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  1. Kant’s Deductions of Morality and Freedom.Owen Ware - 2017 - Canadian Journal of Philosophy 47 (1):116-147.
    It is commonly held that Kant ventured to derive morality from freedom in Groundwork III. It is also believed that he reversed this strategy in the second Critique, attempting to derive freedom from morality instead. In this paper, I set out to challenge these familiar assumptions: Kant’s argument in Groundwork III rests on a moral conception of the intelligible world, one that plays a similar role as the ‘fact of reason’ in the second Critique. Accordingly, I argue, there is no (...)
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  • Reviving the No‐Bad‐Action Problem in Kant's Ethics.Ryan S. Kemp - 2019 - European Journal of Philosophy 27 (2):347-358.
    European Journal of Philosophy, EarlyView.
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  • The Deductions of Freedom/Morality-as-Autonomy and the Categorical Imperative in Groundwork III and Their Problems.Fernando Rudy Hiller - 2016 - Tópicos: Revista de Filosofía 50:61-94.
    El primer objetivo de este artículo es presentar una interpretación del tercer capítulo de la Fundamentación para establecer dos puntos: primero, que Kant ofrece ahí una deducción de la libertad/moralidad como autonomía a partir de premisas provenientes exclusivamente de la filosofía teórica. Segundo, que Kant ofrece también una deducción distinta del imperativo categórico. El segundo objetivo del artículo es examinar y criticar en detalle un paso crucial en estas deducciones, a saber, la inferencia de la existencia noumenal del sujeto como (...)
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  • Kant on Common Sense and Scepticism.Paul Guyer - 2003 - Kantian Review 7:1-37.
    Is the refutation of scepticism a central objective for Kant? Some commentators have denied that the refutation of either theoretical or moral scepticism was central to Kant's concerns. Thus, in his recent book Kant and the Fate of Autonomy, Karl Ameriks rejects 'taking Kant to be basically a respondent to the skeptic'. According to Ameriks, who here has Kant's theoretical philosophy in mind,What Kant goes on to propose is that, instead of focusing on trying to establish with certainty – against (...)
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  • Practical Cognition and Knowledge of Things-in-Themselves.Karl Schafer - forthcoming - In Evan Tiffany & Dai Heide (eds.), Kantian Freedom. Oxford University Press.
    Famously, in the second Critique , Kant claims that our consciousness of the moral law provides us with sufficient grounds to attribute freedom to ourselves as noumena or things-in-themselves. In this way, while we have no rational basis to make substantive assertions about things-in-themselves from a theoretical point of view, it is rational (in some sense) for us to believe that we are noumenally free from a practical one.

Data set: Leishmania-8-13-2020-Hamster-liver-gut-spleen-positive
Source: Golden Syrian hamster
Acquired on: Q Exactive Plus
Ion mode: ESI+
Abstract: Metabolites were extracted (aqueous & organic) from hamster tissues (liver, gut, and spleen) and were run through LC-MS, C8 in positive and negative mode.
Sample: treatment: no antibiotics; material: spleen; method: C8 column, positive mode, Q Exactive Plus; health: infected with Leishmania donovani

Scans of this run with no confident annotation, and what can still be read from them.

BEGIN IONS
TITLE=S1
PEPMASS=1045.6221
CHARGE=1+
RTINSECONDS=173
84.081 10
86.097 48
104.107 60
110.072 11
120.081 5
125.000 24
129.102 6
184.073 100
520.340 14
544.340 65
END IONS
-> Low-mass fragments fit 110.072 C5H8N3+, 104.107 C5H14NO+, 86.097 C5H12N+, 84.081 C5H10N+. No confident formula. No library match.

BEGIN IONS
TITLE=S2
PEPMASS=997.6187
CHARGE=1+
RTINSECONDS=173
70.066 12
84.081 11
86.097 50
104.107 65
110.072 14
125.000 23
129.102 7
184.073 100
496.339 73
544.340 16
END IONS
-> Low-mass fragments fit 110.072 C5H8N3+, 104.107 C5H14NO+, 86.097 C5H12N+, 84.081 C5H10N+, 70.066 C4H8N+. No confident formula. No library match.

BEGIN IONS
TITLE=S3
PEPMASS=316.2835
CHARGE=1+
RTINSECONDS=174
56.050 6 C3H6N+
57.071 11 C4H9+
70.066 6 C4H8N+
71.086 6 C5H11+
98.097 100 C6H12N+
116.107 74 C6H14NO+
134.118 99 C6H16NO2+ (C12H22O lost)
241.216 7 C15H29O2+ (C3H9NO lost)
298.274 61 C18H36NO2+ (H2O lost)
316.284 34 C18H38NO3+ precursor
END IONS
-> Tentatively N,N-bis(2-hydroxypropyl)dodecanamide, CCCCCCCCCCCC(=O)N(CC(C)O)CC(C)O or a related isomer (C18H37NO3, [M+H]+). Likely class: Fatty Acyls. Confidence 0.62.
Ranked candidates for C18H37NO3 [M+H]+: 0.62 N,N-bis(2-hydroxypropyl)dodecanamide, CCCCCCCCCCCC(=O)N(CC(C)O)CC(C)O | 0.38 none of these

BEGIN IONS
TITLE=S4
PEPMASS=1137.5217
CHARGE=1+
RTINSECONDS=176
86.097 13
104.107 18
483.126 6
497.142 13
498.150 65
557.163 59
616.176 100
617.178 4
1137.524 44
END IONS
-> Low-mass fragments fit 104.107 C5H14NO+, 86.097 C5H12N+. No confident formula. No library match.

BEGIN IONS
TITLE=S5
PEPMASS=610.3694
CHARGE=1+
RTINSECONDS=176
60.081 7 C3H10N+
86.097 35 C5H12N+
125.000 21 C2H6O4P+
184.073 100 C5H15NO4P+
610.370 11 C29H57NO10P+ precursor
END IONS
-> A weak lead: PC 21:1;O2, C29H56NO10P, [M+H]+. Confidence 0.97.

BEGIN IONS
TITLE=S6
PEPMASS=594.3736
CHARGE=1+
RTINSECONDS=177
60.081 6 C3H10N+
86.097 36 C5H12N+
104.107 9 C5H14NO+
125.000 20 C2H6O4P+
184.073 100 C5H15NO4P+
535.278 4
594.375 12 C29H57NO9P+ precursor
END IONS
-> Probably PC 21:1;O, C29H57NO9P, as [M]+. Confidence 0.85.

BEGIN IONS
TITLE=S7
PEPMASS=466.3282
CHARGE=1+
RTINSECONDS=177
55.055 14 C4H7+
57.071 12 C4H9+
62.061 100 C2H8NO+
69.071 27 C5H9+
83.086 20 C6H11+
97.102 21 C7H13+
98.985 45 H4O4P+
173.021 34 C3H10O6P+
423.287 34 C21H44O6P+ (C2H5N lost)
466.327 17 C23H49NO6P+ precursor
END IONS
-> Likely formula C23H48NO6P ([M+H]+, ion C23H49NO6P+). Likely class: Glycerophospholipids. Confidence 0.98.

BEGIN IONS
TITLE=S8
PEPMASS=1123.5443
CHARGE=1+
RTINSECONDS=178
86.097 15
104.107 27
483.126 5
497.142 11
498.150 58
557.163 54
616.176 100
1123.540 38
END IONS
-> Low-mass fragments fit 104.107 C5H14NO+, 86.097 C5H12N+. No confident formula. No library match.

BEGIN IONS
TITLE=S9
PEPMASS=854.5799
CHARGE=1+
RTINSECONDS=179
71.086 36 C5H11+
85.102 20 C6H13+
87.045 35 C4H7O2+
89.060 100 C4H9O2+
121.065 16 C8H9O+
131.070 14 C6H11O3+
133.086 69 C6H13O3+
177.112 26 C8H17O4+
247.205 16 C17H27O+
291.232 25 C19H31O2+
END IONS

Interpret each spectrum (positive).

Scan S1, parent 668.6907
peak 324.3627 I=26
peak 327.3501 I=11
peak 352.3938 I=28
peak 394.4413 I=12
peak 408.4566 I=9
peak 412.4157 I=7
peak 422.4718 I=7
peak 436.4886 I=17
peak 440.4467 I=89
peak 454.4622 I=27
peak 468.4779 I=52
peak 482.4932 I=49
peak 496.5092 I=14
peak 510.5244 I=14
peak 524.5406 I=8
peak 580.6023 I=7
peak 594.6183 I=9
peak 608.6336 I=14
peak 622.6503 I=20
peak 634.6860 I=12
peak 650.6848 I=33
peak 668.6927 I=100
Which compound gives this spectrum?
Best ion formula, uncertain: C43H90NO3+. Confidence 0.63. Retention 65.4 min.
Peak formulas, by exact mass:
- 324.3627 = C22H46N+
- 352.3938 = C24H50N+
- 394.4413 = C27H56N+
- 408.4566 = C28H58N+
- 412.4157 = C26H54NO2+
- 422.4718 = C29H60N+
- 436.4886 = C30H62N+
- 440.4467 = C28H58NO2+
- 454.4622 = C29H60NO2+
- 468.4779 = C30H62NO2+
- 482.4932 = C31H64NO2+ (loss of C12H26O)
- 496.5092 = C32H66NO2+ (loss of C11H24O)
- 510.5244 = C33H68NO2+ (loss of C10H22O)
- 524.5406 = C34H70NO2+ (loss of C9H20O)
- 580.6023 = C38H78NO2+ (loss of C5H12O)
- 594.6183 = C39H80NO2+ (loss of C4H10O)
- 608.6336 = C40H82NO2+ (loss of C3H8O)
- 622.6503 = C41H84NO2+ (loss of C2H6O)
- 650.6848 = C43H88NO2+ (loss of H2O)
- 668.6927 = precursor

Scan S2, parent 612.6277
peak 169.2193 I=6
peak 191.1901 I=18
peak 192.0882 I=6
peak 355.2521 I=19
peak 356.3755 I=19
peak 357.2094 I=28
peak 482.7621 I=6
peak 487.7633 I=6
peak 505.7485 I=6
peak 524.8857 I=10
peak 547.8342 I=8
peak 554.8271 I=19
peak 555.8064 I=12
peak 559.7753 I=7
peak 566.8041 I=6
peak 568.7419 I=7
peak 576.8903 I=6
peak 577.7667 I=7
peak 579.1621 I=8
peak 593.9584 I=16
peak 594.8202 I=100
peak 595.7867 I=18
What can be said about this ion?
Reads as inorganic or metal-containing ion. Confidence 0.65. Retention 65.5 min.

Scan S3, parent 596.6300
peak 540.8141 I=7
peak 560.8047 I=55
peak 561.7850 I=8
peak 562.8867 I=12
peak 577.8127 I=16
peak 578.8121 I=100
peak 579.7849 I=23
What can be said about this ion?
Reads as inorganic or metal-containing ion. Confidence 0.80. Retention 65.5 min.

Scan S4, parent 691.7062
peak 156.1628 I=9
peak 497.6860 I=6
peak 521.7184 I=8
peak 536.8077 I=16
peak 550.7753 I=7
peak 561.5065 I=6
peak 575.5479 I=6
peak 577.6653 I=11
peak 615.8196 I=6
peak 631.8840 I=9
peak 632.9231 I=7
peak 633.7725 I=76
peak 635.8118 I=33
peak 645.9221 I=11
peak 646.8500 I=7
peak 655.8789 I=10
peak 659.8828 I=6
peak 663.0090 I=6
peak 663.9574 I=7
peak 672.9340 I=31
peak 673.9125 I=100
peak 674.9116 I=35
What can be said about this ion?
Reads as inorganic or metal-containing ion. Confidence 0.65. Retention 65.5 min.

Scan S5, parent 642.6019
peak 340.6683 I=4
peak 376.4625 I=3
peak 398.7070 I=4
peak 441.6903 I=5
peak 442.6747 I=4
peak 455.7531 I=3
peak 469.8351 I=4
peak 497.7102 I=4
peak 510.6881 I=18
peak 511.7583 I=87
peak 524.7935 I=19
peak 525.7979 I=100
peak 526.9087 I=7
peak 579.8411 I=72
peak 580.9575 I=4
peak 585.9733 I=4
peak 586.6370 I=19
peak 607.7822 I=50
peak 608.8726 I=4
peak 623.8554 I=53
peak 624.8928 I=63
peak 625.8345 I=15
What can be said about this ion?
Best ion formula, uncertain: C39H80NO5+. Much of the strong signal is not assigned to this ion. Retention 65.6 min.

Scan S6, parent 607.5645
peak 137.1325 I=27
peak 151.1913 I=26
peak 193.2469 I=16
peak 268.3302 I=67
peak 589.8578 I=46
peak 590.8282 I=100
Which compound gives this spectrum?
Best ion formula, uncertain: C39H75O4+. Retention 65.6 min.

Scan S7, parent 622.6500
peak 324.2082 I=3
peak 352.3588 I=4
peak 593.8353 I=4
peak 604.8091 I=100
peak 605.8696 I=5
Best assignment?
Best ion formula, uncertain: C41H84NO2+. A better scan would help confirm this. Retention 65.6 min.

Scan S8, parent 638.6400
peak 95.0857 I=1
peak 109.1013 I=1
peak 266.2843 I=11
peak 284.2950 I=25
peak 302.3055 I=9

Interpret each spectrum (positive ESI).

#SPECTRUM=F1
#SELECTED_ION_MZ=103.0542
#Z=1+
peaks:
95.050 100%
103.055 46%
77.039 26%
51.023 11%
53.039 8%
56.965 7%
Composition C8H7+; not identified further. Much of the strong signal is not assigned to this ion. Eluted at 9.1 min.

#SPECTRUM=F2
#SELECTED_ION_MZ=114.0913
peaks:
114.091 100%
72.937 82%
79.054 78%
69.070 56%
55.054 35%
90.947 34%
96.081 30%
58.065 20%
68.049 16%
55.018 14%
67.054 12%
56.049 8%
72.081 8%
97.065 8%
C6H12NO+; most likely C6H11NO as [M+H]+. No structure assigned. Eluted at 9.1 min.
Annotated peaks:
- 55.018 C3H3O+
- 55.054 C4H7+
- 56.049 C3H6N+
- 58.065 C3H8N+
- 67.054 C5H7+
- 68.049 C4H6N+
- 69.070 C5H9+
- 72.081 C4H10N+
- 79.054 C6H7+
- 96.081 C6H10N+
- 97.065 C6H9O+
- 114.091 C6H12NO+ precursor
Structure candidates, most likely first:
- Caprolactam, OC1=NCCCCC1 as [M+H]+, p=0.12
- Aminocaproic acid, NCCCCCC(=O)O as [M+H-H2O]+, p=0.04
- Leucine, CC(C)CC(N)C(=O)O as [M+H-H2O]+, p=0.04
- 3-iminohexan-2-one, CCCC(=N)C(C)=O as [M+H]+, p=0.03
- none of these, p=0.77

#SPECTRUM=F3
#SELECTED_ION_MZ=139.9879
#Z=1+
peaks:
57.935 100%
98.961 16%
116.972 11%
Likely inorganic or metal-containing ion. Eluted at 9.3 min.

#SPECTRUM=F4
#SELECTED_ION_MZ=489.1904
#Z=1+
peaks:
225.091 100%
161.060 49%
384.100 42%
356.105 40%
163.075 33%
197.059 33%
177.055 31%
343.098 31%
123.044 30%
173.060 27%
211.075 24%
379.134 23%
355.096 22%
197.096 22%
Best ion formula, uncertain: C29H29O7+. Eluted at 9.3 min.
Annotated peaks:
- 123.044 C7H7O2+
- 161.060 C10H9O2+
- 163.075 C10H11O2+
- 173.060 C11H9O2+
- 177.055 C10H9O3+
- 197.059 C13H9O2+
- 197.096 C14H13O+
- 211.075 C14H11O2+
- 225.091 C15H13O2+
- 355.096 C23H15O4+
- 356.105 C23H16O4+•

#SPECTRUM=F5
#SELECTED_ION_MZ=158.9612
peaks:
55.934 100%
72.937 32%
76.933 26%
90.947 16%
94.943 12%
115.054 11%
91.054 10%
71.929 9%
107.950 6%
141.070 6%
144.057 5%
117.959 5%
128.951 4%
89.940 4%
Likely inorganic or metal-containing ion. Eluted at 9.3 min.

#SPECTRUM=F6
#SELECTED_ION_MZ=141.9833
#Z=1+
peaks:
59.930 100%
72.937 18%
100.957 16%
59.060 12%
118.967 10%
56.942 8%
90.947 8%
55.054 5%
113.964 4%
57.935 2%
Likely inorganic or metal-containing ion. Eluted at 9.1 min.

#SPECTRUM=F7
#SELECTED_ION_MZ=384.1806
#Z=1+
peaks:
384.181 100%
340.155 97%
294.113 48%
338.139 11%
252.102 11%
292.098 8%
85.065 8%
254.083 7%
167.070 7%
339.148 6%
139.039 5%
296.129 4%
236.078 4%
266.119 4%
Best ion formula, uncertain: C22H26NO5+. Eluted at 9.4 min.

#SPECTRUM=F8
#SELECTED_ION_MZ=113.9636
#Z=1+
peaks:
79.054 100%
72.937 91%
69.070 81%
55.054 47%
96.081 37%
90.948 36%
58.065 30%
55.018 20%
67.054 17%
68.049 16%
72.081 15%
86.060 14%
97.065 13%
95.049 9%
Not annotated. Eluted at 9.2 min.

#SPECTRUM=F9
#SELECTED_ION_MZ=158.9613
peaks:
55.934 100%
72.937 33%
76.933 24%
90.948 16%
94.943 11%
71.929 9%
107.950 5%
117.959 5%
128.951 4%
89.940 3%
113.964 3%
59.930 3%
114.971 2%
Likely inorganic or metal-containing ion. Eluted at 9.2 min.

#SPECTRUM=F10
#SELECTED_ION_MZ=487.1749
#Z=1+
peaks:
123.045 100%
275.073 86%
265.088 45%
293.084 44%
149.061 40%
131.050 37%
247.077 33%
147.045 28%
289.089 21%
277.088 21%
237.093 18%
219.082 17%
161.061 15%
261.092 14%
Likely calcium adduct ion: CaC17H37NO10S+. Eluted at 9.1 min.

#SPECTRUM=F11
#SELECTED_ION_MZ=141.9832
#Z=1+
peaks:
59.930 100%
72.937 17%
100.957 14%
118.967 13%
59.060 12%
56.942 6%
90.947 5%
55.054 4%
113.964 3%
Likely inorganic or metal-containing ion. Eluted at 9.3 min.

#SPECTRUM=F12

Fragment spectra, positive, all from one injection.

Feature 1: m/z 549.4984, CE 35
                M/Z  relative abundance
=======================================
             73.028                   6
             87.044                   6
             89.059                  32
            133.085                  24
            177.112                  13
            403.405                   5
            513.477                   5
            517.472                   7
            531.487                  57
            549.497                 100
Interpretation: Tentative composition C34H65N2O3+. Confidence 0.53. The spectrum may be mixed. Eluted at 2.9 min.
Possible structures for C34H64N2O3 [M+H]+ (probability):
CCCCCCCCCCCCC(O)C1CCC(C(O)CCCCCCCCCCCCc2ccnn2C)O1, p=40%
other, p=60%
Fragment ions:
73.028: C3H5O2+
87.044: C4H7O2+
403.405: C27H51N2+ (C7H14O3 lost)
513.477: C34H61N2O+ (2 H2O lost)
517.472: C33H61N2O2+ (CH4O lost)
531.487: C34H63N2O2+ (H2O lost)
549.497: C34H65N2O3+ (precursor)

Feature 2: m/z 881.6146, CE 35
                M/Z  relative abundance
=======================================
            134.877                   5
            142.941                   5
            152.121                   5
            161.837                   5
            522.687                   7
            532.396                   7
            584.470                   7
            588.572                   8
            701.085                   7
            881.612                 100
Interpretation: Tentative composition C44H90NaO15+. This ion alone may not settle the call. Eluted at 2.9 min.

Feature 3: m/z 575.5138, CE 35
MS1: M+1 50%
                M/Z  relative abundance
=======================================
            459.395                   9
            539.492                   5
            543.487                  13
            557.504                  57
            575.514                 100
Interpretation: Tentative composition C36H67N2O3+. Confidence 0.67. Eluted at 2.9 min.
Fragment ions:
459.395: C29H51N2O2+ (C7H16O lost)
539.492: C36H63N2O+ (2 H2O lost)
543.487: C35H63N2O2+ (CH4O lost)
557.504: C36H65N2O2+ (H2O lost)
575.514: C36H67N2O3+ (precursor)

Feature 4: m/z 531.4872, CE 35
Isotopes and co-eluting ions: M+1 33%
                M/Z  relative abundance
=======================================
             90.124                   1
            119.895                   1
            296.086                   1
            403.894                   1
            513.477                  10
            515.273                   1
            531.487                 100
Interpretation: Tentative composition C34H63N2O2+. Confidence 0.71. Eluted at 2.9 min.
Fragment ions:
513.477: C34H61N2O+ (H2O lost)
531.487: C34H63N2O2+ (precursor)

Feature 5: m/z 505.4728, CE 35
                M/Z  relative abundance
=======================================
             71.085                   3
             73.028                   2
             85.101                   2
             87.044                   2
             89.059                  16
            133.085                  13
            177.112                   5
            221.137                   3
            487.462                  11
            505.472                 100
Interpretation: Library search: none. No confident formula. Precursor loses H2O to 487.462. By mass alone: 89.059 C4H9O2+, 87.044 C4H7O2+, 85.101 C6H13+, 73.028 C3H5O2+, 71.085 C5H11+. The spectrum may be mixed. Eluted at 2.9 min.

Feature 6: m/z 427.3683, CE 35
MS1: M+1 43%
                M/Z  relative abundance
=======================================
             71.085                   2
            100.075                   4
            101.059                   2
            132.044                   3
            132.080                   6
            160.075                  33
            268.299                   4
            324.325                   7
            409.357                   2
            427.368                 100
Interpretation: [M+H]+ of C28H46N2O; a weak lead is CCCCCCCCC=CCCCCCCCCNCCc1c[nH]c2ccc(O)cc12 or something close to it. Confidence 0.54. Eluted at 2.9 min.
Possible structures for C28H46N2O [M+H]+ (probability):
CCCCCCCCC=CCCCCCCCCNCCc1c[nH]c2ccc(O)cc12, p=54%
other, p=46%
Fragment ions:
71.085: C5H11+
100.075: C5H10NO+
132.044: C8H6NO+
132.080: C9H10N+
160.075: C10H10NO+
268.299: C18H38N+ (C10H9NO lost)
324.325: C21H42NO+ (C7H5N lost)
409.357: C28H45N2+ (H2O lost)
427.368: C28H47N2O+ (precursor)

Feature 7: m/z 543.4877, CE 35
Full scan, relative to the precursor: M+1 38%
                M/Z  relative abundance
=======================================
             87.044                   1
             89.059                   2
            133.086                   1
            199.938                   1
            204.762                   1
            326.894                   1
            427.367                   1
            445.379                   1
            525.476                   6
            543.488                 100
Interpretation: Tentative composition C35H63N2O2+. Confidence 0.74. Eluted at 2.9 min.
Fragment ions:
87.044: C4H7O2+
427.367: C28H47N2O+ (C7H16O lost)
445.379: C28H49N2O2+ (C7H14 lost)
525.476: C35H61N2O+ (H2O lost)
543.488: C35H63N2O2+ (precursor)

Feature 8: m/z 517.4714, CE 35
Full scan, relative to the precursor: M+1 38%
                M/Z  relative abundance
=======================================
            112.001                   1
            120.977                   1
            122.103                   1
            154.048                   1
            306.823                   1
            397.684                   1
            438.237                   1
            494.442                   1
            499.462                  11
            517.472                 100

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  • Empirical Psychology, Common Sense, and Kant’s Empirical Markers for Moral Responsibility.Patrick Frierson - 2008 - Studies in History and Philosophy of Science Part A 39 (4):473-482.
    This paper explains the empirical markers by which Kant thinks that one can identify moral responsibility. After explaining the problem of discerning such markers within a Kantian framework, I briefly explain Kant’s empirical psychology. I then argue that Kant’s empirical markers for moral responsibility—linked to higher faculties of cognition—are not sufficient conditions for moral responsibility, primarily because they are empirical characteristics subject to natural laws. Next, I argue that these markers are not necessary conditions of moral responsibility. Given Kant’s transcendental (...)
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  • From Deduction to Deed: Kant's Grounding of the Moral Law.David Sussman - 2008 - Kantian Review 13 (1):52-81.
    In the Critique of Practical Reason, Kant presents the moral law as the sole ‘fact of pure reason’ that neither needs nor admits of a deduction to establish its authority. This claim may come as a surprise to many readers of his earlier Groundwork of the Metaphysics of Morals. In the last section of the Groundwork, Kant seemed to offer a sketch of just such a ‘deduction of the supreme principle of morality’ . Although notoriously obscure, this sketch shows that (...)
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  • The Role of the Holy Will.John J. Callanan - 2014 - Hegel Bulletin 35 (2):163-184.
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  • The French Revolution and the New School of Europe: Towards a Political Interpretation of German Idealism.Michael Morris - 2011 - European Journal of Philosophy 19 (4):532-560.
    Abstract: In this paper I consider the significant but generally overlooked role that the French Revolution played in the development of German Idealism. Specifically, I argue that Reinhold and Fichte's engagement in revolutionary political debates directly shaped their interpretation of Kant's philosophy, leading them (a) to overlook his reliance upon common sense, (b) to misconstrue his conception of the relationship between philosophical theory and received cognitive practice, (c) to fail to appreciate the fundamentally regressive nature of his transcendental argumentative strategy, (...)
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